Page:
I first heard about the Retro Chip Tester Pro when a review for it showed up in my YouTube feed. Once I watched the video, other videos reviewing this device also showed up. After watching a few, I decided to order one myself from the link in the Resources section below. The way I understood things, I was getting the main PCB with the Atmel MCU pre-installed, because it’s an SMD part.
What arrived were three PCBs; the main PCB, DC/DC module PCB, and a 6502 NOP Generator (tester) PCB.
The Main PCB comes populated with only the ATMEGA2560, the crystal and the load capacitors. This makes it easy to install or update the firmware before populating the board, and it confirms the ATMEGA2560 is functioning properly.
The DC/DC module PCB. I believe the USB connector in the bag is for one of the other boards.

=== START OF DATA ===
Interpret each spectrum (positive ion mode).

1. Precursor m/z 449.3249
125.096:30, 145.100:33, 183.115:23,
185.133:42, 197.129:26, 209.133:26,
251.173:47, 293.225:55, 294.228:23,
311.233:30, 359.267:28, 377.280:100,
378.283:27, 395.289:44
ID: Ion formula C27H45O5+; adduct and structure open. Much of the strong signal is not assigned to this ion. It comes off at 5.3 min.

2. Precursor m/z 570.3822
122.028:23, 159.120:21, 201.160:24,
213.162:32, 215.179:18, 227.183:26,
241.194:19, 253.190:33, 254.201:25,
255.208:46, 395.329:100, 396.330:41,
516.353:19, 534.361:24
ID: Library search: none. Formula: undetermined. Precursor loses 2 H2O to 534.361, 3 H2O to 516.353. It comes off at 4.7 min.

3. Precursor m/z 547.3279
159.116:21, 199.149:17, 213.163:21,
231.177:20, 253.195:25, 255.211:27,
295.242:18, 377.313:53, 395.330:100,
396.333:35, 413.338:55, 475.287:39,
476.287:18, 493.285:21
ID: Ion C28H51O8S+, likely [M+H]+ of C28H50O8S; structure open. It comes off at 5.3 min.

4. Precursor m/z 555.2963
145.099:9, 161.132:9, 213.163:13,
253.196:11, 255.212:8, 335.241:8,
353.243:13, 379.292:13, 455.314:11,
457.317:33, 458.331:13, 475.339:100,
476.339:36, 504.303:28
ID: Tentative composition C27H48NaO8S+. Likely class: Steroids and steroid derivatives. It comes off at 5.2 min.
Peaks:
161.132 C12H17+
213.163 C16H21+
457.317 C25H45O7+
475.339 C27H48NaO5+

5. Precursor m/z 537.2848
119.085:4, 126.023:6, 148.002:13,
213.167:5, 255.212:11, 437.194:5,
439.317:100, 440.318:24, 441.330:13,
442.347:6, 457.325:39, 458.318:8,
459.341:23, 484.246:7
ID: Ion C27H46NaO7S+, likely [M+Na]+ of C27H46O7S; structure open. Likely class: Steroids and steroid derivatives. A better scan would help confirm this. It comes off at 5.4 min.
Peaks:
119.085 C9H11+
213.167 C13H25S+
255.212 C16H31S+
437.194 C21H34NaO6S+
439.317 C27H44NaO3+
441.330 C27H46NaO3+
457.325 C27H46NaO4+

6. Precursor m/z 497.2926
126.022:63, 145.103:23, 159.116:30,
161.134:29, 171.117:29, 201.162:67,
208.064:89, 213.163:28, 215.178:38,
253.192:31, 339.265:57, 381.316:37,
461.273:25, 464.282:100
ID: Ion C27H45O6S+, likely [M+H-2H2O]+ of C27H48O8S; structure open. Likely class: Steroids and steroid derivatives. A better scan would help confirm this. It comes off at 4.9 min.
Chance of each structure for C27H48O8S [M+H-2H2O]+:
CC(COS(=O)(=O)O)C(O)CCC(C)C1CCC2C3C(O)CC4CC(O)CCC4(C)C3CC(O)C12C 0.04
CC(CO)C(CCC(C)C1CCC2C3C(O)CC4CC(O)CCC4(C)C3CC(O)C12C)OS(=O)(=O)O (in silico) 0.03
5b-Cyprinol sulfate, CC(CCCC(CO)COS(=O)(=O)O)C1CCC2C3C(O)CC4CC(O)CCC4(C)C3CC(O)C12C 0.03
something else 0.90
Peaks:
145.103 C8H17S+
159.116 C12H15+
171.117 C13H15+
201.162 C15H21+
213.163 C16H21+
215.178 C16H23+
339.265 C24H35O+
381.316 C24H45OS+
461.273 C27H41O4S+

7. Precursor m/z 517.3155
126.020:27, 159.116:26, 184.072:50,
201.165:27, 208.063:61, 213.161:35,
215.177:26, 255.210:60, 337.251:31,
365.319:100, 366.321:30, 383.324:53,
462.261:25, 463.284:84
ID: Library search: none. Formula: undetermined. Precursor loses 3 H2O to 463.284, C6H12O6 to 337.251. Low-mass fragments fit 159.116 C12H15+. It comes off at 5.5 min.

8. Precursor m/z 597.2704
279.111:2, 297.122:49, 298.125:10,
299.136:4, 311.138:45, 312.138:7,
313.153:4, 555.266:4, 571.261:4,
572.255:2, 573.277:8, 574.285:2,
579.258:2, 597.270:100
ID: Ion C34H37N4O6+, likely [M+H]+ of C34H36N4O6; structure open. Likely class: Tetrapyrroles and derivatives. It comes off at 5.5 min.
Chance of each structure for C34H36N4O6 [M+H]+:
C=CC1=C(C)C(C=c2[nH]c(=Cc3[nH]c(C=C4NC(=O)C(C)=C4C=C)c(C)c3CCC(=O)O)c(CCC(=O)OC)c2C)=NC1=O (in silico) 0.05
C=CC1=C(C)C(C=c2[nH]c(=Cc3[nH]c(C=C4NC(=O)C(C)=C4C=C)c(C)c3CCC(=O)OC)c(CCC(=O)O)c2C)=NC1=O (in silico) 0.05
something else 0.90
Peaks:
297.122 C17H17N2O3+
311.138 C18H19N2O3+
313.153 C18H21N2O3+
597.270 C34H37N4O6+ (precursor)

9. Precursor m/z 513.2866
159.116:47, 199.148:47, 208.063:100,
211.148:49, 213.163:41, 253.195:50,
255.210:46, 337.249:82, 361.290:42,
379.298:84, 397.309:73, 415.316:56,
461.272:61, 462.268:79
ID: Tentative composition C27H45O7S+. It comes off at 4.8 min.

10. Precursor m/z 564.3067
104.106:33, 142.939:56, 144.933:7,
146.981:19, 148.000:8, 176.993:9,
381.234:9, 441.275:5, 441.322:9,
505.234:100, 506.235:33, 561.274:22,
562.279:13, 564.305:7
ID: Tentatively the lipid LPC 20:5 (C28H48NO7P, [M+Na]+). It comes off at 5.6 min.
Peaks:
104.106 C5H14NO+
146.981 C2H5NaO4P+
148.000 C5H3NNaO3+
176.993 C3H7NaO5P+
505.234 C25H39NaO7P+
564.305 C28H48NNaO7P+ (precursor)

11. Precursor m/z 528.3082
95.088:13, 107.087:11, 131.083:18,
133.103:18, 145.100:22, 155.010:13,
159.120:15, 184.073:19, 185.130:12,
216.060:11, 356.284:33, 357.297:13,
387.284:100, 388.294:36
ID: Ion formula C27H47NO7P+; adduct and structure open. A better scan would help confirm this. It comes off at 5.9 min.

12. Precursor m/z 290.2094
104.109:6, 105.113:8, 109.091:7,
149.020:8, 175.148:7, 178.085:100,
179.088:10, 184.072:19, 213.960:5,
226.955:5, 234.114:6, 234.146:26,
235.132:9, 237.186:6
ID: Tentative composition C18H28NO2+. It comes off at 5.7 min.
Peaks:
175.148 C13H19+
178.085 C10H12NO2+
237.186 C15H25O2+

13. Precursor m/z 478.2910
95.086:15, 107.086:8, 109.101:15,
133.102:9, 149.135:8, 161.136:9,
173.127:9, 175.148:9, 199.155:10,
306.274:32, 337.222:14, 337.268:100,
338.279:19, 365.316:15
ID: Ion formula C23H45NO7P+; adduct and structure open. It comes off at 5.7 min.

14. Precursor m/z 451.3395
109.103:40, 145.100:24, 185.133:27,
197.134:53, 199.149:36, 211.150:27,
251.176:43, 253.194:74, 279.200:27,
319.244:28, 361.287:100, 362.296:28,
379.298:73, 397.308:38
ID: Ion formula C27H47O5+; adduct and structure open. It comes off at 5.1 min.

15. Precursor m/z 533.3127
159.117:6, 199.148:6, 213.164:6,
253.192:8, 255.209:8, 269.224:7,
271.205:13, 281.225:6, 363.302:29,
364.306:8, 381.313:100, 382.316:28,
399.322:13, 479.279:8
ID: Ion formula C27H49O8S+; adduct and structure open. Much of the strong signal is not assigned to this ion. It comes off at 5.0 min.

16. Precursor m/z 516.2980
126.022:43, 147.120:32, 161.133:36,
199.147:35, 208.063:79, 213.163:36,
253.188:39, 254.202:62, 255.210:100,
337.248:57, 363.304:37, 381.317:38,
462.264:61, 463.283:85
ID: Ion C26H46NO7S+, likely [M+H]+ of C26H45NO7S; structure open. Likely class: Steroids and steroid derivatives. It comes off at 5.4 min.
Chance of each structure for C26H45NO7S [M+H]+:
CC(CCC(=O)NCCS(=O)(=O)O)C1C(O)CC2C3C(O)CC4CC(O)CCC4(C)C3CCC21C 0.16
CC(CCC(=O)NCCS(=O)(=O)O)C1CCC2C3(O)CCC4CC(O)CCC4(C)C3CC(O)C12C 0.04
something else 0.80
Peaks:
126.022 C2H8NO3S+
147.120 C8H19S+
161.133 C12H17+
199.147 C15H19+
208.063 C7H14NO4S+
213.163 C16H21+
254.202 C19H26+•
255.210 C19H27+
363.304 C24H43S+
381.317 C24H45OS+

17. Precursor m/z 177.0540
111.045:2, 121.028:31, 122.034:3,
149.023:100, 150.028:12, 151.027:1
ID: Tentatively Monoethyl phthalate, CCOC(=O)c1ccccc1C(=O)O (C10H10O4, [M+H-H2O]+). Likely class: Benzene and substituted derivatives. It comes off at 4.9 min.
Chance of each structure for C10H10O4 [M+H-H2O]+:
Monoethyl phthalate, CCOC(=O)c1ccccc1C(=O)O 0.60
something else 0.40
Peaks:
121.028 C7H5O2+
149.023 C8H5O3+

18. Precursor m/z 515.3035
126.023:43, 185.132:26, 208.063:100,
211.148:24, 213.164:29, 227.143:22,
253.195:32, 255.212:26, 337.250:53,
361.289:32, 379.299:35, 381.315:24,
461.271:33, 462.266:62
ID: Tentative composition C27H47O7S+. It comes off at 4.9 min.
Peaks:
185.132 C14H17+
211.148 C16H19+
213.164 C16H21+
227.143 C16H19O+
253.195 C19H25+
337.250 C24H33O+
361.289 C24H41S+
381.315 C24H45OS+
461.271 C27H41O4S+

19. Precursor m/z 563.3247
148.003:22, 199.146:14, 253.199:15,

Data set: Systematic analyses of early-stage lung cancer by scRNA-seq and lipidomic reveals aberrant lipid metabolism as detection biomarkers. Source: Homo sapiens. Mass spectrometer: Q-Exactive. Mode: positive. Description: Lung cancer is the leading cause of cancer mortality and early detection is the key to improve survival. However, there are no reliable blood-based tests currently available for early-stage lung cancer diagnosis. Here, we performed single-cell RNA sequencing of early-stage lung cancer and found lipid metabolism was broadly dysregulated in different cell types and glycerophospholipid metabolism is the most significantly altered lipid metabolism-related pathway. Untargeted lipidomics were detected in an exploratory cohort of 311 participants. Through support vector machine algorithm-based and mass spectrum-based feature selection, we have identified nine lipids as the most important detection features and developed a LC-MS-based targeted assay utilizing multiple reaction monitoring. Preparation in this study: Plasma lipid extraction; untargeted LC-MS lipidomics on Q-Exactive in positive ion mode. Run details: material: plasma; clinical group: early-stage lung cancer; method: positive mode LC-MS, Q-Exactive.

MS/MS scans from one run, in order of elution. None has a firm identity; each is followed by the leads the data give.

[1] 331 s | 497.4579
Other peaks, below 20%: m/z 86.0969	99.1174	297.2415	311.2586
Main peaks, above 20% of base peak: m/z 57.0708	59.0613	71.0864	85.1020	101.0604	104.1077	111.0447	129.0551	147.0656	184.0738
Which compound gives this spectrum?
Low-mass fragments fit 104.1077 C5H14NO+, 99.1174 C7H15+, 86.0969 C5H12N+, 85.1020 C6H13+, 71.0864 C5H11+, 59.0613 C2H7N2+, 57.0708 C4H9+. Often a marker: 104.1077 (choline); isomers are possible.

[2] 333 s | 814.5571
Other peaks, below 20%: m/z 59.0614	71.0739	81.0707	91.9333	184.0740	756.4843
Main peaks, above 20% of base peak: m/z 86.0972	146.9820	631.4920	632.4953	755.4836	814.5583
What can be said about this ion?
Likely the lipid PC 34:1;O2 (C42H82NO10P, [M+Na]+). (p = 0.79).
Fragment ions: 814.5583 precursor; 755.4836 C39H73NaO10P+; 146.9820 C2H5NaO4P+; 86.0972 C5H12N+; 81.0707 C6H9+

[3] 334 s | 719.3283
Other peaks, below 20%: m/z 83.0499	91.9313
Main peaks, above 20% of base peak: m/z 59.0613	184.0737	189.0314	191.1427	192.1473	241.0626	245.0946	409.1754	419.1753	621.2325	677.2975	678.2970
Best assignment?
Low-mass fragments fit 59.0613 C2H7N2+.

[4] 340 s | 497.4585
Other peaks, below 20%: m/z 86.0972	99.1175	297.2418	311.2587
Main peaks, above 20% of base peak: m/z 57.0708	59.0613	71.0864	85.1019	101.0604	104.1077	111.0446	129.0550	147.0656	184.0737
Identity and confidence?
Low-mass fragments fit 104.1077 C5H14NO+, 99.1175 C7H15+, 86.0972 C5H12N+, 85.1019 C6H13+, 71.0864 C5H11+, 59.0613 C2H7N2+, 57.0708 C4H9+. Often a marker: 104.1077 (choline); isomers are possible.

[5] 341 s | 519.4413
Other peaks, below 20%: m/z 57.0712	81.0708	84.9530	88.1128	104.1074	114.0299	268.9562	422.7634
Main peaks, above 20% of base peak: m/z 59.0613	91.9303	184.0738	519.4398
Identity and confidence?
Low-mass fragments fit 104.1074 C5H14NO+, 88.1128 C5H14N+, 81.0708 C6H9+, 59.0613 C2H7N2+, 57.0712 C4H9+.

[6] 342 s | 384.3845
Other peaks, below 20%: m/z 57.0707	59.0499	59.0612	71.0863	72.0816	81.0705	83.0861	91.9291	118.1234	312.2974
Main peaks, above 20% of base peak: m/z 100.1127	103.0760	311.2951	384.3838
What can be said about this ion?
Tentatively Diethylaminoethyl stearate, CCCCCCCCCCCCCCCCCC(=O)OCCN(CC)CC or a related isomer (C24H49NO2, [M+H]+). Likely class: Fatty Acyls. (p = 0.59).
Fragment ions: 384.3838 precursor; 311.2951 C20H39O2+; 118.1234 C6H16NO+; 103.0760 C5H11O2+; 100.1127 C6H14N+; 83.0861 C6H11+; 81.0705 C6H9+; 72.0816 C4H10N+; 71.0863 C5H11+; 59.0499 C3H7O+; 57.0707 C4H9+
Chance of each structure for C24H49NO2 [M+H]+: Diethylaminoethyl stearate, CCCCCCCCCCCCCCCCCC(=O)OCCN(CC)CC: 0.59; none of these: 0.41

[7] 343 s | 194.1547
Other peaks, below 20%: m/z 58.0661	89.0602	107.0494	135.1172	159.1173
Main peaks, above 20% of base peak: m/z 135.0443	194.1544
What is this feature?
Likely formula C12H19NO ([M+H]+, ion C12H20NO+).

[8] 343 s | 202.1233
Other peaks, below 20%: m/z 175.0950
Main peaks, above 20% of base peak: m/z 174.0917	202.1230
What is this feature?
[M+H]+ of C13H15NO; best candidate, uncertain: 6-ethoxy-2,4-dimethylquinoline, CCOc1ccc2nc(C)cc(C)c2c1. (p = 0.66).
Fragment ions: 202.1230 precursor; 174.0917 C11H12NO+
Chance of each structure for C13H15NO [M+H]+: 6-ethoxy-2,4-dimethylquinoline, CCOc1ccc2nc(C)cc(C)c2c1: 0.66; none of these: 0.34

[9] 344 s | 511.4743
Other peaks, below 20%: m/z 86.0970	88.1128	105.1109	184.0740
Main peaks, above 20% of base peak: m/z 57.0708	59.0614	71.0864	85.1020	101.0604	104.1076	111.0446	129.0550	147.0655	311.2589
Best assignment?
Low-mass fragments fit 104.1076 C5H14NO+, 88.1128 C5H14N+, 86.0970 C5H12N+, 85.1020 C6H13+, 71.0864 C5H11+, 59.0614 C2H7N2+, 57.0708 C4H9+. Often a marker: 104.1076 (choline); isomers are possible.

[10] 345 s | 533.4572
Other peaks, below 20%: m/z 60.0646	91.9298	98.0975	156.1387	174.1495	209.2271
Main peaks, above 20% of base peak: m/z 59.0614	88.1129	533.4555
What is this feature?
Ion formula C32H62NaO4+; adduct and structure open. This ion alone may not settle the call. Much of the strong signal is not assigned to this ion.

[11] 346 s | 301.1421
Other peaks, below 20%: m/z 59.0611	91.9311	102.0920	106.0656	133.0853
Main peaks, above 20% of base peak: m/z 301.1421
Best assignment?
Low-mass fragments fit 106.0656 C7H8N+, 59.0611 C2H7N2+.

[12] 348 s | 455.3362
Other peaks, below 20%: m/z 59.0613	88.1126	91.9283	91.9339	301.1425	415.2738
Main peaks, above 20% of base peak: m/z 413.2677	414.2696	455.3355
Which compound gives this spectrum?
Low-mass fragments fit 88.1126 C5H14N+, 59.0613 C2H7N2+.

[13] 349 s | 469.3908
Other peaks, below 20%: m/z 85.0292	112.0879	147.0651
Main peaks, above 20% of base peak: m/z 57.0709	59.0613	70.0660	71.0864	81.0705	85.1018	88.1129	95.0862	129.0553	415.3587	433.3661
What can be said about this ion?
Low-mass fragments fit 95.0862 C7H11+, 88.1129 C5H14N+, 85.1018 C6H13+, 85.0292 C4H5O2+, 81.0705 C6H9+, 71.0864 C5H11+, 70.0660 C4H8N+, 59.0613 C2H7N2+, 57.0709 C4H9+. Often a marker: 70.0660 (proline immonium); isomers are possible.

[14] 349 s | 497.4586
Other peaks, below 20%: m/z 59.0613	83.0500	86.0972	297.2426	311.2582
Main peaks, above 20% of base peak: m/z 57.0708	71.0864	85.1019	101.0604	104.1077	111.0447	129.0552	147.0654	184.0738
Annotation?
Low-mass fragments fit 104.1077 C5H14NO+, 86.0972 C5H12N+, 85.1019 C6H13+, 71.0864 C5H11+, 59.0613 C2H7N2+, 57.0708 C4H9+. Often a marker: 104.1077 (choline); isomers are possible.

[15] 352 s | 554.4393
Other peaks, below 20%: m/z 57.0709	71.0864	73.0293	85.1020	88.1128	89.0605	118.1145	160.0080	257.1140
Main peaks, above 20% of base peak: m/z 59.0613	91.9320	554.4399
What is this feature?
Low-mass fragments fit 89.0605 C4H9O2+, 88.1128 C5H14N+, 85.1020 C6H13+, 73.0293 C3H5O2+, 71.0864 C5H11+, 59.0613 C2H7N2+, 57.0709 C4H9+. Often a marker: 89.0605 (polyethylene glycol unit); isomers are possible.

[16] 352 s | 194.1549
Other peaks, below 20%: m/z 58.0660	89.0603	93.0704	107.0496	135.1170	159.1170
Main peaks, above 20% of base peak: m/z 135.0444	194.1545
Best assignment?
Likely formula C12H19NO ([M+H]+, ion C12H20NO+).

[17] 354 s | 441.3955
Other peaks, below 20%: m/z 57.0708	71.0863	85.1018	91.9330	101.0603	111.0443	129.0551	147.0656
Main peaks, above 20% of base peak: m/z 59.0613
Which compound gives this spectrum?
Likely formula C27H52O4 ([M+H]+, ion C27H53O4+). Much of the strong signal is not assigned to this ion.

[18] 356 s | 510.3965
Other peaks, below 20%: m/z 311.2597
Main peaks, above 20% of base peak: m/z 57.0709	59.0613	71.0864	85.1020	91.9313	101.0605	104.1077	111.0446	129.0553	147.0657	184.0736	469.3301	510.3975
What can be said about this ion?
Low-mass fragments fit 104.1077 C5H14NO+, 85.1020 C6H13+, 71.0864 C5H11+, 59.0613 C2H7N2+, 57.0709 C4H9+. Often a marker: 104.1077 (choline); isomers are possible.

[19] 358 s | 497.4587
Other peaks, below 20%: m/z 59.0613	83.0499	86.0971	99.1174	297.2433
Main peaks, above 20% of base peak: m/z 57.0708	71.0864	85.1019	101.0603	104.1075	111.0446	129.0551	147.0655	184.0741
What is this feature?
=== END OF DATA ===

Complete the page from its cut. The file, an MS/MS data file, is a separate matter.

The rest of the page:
This is the 6502 NOP Generator PCB. This PCB really has nothing to do with the Retro Chip Tester Pro. It is a stand-alone board that can test basic functionality (executing instructions) of a 6502 CPU by generating NOP instructions. The way this works is the same as my Z80 CPU tester, which is wired such that, on power-up, the CPU goes to fetch the starting address, but the data bus is wired for the NOP instruction, which effectively does nothing, but then loads the next instruction, which is also a NOP, and so-on. The net effect is that you can watch the address bits increase sequentially. On this board, they’re represented by eight (8) LEDs. On my Z80 tester, the address bus is shown on sixteen (16) LEDs. I may post that in another article, if there’s an interest.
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